Home Sellers: Understanding the Inspection Process

A home inspection is an evaluation of the condition of a residential property’s general integrity, functionality, and overall safety. The purpose of an inspection is to ensure that a Buyer knows exactly what is being purchased prior to completing the transaction.

In the course of a home inspection, the inspector will evaluate your home’s foundation, framing, roofing, site drainage, attic, plumbing, heating, electrical system, fireplaces, chimneys, pavement, fences, stairs, decks, patios, doors, windows, walls, ceilings, floors, built-in appliances, and numerous other fixtures and components. Pool and spa inspections are add-ons that Buyers can inspect as well. Inspections are not intrusive (holes in the walls). An inspection will take about an hour per 1,000 square feet on average.

All pertinent findings will be detailed in a written report for the Buyer’s reference and review, and the inspector will make a complete verbal presentation of these conditions for those who attend the inspection. This information enables a homebuyer to make educated decisions about a home purchase: whether to complete the transaction, whether to ask the seller to make repairs, or whether to buy the property as is. Buyers can also determine how much repair and renovation will be needed after taking possession, which problems are of major concern, which ones are minor, and what conditions compromise the safety of the premises.

WHO PAYS? Your Purchase Sale Agreement will specify who is responsible for the costs of inspections and for making any needed corrections or repairs. It is negotiable between the parties and should be considered carefully. Your agent will advise you what is customary and prudent.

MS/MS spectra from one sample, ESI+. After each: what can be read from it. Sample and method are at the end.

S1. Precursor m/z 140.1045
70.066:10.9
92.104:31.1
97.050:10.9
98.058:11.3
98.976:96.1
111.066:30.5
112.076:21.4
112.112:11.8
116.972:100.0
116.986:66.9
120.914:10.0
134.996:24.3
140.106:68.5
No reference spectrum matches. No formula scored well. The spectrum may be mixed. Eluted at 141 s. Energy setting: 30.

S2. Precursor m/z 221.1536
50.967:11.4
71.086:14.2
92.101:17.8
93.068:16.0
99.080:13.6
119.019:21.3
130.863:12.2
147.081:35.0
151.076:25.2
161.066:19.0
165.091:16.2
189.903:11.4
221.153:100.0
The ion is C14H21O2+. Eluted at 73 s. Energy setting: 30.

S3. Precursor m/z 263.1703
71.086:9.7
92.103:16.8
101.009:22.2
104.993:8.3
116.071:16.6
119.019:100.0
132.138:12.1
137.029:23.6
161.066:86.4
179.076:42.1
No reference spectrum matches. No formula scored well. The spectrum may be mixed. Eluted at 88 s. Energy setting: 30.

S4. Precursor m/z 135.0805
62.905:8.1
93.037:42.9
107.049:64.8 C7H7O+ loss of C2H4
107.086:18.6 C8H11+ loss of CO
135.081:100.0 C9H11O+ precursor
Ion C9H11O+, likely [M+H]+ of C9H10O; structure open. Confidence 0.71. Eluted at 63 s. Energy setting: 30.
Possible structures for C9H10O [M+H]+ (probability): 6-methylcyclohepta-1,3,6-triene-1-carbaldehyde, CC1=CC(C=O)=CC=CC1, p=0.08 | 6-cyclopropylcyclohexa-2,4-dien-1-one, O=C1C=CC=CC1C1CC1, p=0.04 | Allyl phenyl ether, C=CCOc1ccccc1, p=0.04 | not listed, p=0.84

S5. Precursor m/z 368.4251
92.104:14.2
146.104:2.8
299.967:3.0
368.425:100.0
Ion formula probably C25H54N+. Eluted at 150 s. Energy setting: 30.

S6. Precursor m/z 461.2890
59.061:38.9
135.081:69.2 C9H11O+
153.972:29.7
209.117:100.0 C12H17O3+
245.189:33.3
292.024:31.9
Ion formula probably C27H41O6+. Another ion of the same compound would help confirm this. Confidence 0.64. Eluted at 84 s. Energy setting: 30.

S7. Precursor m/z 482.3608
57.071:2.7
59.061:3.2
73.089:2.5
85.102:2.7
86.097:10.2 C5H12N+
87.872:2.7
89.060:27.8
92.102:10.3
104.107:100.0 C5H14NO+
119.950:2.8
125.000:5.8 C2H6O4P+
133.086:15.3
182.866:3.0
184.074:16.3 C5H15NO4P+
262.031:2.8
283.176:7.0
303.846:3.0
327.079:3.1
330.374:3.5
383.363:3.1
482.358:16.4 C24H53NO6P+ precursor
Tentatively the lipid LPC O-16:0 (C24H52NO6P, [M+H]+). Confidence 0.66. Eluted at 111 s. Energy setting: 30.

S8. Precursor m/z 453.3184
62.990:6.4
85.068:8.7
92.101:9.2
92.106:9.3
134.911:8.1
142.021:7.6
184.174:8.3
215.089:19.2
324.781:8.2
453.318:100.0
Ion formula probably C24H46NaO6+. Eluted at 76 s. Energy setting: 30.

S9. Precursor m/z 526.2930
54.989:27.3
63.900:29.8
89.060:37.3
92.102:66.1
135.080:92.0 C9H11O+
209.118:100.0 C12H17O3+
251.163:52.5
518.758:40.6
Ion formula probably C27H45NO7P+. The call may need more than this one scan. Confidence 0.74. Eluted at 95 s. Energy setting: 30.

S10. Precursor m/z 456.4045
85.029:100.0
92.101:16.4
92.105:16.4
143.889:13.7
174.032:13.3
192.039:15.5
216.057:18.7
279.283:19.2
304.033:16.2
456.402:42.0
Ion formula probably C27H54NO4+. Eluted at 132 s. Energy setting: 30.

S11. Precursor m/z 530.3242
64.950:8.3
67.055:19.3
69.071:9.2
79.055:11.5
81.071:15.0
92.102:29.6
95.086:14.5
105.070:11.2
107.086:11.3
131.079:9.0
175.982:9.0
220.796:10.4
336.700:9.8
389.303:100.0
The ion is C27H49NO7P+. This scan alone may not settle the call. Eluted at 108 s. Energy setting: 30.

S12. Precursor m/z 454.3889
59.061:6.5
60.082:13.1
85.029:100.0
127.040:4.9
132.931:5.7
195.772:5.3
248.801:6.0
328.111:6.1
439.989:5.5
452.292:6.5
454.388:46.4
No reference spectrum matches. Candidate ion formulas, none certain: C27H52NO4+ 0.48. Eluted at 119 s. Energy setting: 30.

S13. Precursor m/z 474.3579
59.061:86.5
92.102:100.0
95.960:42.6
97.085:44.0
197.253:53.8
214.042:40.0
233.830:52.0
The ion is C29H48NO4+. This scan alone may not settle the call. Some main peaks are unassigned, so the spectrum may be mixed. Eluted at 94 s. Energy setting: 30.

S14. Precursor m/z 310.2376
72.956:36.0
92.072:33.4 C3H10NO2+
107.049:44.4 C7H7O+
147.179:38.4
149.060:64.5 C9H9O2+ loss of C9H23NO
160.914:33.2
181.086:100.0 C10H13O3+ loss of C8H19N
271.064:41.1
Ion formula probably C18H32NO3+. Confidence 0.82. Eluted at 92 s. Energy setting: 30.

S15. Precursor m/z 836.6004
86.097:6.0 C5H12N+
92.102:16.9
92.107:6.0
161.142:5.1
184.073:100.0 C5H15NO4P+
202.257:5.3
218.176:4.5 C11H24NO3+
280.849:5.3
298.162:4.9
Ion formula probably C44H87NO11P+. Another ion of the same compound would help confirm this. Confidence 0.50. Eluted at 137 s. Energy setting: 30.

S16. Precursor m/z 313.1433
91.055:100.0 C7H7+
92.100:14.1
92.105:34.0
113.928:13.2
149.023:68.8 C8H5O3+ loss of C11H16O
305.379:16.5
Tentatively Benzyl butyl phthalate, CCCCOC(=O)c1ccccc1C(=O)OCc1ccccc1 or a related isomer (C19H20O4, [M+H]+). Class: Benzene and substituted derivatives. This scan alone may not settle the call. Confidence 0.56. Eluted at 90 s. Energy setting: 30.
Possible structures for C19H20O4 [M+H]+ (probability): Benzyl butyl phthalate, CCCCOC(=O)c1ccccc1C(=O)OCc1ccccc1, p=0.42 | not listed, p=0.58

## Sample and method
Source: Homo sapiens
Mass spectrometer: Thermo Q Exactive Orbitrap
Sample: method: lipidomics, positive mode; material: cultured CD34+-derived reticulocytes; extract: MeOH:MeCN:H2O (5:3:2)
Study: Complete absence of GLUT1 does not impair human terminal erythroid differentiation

STRUCTURAL PEST CONTROL INSPECTION. A licensed inspector will examine the property for any active infestation by wood destroying organisms. Most pest control reports classify conditions as Section I or Section II. The inspection and the ensuing Section I repair work is usually paid for by the Seller. Section II preventative measures are generally negotiated, and not necessarily completed.

Section I Conditions are those currently causing damage to the property. These conditions generally need to be corrected before a Lender will make a loan on a home.

Section II Conditions are those not currently causing damage but which are likely to, if left unattended.

HOME INSPECTION. This inspection may encompass roof, plumbing, electrical, heating, appliances, water heater, furnace, exterior siding, and other visible features of the property. A detailed report will be written with recommendations and pictures which may include the suggestion to consult a specialist (such as a structural engineer or roofing contractor). The inspection fee is usually paid by the Buyer.

GEOLOGICAL INSPECTION. If requested, a soils engineer will inspect the soil conditions and the stability of the ground beneath the structure, as well as research past geological activity in the area. You may also elect to go to the city and research the property’s proximity to known earthquake fault lines. Typically, the Buyer pays for this inspection.

Some Sellers opt to do a house inspection when they list their property to determine in advance which items might be challenges to selling and to address issues that positively impact the sell ability and competitive marketability of a home. Properly maintained homes typically go into escrow faster.

(from Title360 – Home Seller’s Guide)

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